Documents for the class-action lawsuit that Jenisa Angeles, a legally blind person, filed against Funimation Global Group, LLC in January reveal that the lawsuit was settled out of court. The documents provided no other details of the settlement. The corresponding notice of settlement was filed on March 12.
Funimation declined to comment with ANN on the lawsuit settlement.
Angeles filed the class-action lawsuit against Funimation in the District Court of the Southern District of New York on January 13 on behalf of herself “and all others similarly situated,” alleging that Funimation‘s website violated the Americans with Disabilities Act.
The lawsuit claimed that Funimation had failed “to design, construct, maintain, and operate its website to be fully accessible to and independently usable by [Angeles] and other blind or visually-impaired people,” which it claimed was a violation of her rights under the Americans with Disabilities Act (ADA). The website referred to in the lawsuit is specifically the “shop.funimation.com” website.
The lawsuit stated that Angeles was “a visually-impaired and legally blind person, who could not use a computer without the assistance of screen-reading software,” and was proficient at using the “NonVisual Desktop Access” screen-reading software. Angeles reportedly visited the “shop.funimation.com” website on multiple occasions (including in January) to make a purchase, but was “denied a shopping experience similar to that of a sighted individual due to the website’s lack of a variety of features and accommodations, which effectively barred [her] from being able to determine what specific products were offered for sale.”
Specifically, the lawsuit claimed that features on the site lacked alt. text and failed to “Add a label element or title attribute for each field.” Additionally, the lawsuit stated pages on the site contained the same title elements and the site contained broken links. The lawsuit stated that Funimation had therefore “engaged in acts of intentional discrimination.”
The lawsuit asked for a permanent injunction that requires Funimation to “retain a qualified consultant acceptable to” Angeles to assist Funimation to comply with the Web Content Accessibility Guidelines (WCAG 2.1) for its website. The World Wide Web Consortium maintains the WCAG.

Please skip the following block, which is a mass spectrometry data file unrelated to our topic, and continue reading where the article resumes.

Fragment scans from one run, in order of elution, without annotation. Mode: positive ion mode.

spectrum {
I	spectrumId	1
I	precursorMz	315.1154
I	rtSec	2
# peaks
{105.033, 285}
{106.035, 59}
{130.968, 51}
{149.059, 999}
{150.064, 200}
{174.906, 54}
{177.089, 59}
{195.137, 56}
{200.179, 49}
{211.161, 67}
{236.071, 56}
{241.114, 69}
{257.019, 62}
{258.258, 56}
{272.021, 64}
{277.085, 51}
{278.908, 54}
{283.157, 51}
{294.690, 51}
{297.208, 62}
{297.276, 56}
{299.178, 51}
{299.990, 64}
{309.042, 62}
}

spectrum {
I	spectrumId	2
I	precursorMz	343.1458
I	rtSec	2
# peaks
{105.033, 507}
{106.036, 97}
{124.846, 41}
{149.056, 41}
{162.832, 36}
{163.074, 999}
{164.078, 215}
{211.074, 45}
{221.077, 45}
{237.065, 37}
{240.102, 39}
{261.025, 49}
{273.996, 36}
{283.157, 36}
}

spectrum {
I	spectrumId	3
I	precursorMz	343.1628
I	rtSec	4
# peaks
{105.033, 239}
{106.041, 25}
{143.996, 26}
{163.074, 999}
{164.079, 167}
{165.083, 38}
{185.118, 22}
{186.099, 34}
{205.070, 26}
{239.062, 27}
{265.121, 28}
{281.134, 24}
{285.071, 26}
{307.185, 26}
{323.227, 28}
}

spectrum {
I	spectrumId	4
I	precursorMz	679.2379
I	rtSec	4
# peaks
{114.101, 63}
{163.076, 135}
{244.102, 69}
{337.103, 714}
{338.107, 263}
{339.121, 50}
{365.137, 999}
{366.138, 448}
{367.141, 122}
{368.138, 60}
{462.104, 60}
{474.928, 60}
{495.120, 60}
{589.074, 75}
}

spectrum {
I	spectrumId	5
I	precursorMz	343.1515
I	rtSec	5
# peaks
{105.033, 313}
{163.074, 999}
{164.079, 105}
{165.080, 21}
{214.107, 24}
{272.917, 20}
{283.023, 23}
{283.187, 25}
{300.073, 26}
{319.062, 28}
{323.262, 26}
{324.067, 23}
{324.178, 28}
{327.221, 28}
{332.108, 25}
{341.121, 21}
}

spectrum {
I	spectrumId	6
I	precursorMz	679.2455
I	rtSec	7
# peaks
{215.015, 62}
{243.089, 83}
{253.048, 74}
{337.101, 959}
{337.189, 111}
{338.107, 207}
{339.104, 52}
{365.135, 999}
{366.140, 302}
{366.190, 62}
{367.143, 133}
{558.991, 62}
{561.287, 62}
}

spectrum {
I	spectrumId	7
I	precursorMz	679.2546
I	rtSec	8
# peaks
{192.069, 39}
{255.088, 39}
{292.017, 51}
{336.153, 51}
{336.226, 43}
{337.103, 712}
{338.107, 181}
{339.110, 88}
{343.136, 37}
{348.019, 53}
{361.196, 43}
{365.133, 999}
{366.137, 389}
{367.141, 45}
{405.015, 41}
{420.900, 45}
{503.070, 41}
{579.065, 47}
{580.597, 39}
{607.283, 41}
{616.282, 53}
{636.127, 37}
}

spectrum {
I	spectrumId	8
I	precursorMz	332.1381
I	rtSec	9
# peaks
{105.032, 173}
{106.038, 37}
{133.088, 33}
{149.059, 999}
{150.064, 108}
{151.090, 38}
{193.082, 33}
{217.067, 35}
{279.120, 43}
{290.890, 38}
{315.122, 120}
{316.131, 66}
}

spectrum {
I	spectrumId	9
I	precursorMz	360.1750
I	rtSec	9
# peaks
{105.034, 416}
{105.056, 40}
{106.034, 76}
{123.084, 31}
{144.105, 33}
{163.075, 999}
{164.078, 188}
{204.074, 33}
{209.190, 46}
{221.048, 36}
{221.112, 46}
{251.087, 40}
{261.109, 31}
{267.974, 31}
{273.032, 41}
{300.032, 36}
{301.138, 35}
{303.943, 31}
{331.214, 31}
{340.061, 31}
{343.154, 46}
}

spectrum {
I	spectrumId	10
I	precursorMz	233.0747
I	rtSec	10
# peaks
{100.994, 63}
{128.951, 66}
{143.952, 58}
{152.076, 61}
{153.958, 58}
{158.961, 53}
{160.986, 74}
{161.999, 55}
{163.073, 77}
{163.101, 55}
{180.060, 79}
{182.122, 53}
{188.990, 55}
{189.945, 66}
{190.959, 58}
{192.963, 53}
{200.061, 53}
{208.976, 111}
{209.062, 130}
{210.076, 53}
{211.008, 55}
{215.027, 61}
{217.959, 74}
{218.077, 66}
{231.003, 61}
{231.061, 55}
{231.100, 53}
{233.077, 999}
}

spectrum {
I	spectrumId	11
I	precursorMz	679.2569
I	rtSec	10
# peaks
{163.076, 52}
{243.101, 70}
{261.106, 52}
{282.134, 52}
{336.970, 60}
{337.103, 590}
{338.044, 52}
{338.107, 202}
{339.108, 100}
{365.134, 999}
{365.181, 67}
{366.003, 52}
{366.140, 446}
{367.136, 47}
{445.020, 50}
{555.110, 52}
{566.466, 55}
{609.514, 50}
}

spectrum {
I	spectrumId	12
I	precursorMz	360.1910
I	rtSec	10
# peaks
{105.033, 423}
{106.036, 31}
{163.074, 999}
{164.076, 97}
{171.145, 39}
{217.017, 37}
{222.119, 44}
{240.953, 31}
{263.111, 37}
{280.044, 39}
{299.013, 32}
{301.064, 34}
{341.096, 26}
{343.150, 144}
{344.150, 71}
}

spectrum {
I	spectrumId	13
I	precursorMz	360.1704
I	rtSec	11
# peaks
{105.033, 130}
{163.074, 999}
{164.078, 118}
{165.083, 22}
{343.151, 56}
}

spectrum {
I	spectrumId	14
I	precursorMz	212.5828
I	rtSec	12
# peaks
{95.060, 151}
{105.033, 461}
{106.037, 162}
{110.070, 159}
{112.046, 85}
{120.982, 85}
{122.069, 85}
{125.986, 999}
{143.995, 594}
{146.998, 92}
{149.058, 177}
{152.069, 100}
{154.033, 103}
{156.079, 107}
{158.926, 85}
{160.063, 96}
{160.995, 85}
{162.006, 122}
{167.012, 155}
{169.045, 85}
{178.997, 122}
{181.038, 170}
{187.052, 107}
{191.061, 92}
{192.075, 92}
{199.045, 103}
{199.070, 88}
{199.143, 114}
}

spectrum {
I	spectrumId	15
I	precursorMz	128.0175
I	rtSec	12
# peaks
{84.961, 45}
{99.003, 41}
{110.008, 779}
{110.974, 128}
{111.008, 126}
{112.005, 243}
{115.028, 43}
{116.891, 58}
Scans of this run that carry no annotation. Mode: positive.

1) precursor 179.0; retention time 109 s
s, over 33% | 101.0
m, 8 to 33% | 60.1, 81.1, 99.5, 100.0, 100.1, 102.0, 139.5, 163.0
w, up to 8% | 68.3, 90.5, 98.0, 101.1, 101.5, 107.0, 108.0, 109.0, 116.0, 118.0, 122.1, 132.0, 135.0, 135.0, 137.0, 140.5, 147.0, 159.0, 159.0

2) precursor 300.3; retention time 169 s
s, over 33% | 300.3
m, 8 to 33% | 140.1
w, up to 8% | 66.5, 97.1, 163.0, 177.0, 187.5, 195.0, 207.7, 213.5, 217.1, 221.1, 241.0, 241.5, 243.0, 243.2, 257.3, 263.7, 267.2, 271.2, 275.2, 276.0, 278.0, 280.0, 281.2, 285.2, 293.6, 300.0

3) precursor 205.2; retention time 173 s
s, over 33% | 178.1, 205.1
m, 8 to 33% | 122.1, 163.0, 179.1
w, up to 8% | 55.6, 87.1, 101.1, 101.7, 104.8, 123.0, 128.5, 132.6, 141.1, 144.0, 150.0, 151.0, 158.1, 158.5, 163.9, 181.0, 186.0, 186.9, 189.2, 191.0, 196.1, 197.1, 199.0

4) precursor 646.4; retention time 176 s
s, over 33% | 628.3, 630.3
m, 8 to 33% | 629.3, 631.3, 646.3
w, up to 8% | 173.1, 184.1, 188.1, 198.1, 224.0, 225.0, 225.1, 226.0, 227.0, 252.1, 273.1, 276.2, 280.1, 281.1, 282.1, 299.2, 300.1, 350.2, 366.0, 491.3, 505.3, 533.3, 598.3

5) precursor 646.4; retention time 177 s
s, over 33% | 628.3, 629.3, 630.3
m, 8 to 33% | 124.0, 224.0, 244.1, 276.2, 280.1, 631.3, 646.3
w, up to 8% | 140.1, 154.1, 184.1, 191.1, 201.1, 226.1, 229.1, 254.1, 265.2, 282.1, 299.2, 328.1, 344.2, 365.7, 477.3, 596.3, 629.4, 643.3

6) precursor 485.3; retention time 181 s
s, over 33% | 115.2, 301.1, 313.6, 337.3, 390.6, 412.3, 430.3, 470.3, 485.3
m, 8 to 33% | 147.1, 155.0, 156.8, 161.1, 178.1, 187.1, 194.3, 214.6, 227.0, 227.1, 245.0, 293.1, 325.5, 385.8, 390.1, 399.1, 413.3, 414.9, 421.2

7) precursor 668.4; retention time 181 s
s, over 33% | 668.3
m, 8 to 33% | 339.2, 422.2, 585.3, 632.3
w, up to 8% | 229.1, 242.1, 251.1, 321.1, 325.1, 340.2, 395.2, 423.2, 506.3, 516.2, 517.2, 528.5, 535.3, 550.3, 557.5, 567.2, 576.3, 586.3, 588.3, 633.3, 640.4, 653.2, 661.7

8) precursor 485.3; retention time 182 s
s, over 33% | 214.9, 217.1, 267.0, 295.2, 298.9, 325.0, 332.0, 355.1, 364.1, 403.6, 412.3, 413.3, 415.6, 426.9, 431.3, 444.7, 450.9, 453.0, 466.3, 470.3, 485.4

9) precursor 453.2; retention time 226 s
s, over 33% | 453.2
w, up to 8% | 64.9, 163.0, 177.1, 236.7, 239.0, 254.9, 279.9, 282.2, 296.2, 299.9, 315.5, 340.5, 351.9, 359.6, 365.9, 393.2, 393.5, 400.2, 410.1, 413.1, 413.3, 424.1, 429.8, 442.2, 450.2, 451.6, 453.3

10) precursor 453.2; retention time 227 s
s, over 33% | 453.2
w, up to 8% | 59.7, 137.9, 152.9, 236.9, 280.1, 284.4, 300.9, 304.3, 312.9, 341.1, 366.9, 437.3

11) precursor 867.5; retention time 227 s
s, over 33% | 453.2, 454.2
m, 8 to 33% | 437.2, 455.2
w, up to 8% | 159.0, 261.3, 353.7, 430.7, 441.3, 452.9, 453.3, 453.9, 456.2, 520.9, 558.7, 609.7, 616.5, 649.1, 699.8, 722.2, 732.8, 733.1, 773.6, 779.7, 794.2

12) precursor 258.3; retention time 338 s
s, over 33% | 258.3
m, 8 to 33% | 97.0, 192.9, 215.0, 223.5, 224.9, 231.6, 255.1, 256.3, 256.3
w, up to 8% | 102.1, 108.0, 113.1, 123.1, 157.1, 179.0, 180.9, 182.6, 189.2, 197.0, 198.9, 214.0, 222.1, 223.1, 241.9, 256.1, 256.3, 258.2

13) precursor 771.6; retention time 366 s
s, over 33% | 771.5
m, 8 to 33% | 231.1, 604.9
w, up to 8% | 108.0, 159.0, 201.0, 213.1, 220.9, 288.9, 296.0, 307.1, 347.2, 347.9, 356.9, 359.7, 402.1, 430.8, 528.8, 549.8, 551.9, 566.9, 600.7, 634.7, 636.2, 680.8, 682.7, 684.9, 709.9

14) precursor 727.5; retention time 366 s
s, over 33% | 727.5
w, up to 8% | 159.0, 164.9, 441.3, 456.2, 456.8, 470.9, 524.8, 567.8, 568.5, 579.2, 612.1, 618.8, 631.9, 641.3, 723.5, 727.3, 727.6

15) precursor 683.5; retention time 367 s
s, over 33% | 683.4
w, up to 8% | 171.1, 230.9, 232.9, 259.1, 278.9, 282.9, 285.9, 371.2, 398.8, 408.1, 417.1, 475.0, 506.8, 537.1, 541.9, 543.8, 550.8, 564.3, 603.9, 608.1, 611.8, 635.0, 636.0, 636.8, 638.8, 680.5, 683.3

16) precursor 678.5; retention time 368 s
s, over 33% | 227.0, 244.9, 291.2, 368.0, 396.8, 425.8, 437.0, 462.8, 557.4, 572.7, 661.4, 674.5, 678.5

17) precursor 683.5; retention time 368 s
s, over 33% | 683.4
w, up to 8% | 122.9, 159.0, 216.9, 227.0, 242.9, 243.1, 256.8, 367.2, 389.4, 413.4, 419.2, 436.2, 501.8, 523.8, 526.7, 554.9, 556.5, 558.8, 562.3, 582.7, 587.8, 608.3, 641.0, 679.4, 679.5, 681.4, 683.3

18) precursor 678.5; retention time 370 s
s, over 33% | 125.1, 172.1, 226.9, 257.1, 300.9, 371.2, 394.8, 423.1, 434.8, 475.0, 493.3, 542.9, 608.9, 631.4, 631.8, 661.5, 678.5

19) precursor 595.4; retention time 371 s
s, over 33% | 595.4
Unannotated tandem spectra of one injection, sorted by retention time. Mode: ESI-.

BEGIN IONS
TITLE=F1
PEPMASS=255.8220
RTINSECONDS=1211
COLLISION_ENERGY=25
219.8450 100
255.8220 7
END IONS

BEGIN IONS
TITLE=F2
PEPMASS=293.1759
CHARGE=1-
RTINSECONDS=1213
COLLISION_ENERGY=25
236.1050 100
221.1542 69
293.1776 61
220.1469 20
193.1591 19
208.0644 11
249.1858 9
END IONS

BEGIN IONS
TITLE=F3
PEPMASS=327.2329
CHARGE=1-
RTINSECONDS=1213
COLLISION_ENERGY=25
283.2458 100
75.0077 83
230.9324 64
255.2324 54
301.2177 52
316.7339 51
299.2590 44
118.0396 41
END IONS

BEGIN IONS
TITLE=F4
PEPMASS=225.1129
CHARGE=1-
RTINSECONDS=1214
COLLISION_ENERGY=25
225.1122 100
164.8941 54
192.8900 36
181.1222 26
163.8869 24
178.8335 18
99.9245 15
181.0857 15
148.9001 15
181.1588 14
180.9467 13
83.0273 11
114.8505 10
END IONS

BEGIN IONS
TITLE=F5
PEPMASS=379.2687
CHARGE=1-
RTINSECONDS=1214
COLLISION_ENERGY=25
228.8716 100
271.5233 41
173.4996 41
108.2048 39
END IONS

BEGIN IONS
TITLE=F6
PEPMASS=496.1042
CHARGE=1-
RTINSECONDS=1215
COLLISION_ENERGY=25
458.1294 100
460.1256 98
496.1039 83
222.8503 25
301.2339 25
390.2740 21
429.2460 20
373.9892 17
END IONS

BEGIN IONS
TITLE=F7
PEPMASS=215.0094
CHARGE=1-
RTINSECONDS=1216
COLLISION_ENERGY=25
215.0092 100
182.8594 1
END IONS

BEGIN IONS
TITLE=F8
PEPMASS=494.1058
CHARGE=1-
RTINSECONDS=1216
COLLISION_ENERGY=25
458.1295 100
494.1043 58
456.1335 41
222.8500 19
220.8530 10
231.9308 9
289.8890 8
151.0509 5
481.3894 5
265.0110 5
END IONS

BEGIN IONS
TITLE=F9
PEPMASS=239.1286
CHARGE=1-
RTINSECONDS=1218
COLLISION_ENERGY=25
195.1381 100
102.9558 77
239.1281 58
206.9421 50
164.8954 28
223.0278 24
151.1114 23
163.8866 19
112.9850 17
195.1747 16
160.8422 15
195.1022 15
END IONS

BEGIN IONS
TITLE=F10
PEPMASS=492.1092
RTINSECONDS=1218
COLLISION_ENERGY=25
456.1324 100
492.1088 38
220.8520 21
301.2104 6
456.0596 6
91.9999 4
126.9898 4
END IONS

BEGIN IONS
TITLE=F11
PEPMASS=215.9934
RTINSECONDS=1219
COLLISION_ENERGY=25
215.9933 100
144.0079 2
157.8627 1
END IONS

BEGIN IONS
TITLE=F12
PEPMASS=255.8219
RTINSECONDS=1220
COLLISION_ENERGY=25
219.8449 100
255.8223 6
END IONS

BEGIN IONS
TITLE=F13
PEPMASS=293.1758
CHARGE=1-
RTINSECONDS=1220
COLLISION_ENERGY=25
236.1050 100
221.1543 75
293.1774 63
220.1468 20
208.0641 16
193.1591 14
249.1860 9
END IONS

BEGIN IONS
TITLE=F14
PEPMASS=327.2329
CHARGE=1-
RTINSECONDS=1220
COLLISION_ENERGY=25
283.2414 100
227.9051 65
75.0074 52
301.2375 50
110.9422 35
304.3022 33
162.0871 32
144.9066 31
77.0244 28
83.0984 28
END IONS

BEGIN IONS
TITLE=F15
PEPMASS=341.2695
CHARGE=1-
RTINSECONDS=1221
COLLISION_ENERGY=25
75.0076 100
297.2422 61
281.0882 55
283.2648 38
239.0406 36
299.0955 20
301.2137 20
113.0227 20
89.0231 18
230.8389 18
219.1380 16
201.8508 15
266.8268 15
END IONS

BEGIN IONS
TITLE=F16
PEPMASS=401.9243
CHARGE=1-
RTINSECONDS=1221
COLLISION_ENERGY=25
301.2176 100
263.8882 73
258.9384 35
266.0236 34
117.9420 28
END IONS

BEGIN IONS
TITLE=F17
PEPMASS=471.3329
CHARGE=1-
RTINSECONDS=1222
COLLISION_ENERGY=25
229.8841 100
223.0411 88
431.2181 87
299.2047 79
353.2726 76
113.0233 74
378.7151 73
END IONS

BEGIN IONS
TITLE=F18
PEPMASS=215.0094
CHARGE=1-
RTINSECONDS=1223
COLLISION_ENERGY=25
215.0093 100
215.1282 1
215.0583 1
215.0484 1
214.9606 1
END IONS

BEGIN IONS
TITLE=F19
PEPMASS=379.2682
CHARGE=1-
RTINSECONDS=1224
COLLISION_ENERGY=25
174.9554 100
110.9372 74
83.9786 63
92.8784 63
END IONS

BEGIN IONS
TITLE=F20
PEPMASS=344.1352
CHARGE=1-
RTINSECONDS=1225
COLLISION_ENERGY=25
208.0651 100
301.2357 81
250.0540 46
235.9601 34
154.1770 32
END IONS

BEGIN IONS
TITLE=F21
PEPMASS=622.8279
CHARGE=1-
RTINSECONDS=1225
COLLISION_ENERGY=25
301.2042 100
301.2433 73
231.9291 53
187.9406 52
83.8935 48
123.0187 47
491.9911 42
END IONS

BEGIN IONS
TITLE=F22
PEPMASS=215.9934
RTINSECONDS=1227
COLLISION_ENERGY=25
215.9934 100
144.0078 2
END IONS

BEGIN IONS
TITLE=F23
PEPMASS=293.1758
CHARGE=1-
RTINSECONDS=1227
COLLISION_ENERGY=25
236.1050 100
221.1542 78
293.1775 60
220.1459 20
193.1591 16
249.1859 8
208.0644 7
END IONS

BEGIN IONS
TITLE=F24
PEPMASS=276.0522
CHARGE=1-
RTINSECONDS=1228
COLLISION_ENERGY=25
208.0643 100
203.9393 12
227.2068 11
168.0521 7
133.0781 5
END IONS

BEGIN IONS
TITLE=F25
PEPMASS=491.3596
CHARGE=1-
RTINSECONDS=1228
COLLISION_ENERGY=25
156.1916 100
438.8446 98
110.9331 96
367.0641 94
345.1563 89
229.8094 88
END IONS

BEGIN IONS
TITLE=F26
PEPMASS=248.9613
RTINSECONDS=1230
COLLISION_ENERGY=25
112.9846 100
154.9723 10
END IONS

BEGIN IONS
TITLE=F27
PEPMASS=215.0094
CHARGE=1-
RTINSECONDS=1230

According to supplementary information on Title III Regulations of the ADA:
Although the language of the ADA does not explicitly mention the Internet, the Department [of Justice] has taken the position that title III covers access to Web sites of public accommodations. The Department has issued guidance on the ADA as applied to the Web sites of public entities, which includes the availability of standards for Web site accessibility.
an agency (and similarly a public accommodation) with an inaccessible Web site also may meet its legal obligations by providing an accessible alternative for individuals to enjoy its goods or services, such as a staffed telephone information line. However, such an alternative must provide an equal degree of access in terms of hours of operation and range of options and programs available.
The lawsuit alleged that Funimation was a “public accommodation” in accordance with another section of Title III of the ADA, which states:
No individual shall be discriminated against on the basis of disability in the full and equal enjoyment of the goods, services, facilities, privileges, advantages, or accommodations of any place of public accommodation by any person who owns, leases (or leases to), or operates a place of public accommodation.
Lastly, the lawsuit also alleged that Funimation‘s website was a “sales establishment and public accommodations” in regards to the N.Y.C. Administrative Code, which contains anti-discriminatory clauses against disabled people.
Angeles sought the following: an injunction to prohibit Funimation from violating the ADA and the N.Y.C. Administrative Code, an injunction for Funimation to make its website in full compliance with the ADA, a declaration from Funimation that it operates its site “in a manner that discriminates against the blind and which fails to provide access for persons with disabilities as required by Americans with Disabilities Act,” and compensatory damages along with other relief such as expenses for attorneys’ and expert fees. The lawsuit requested a trial by jury.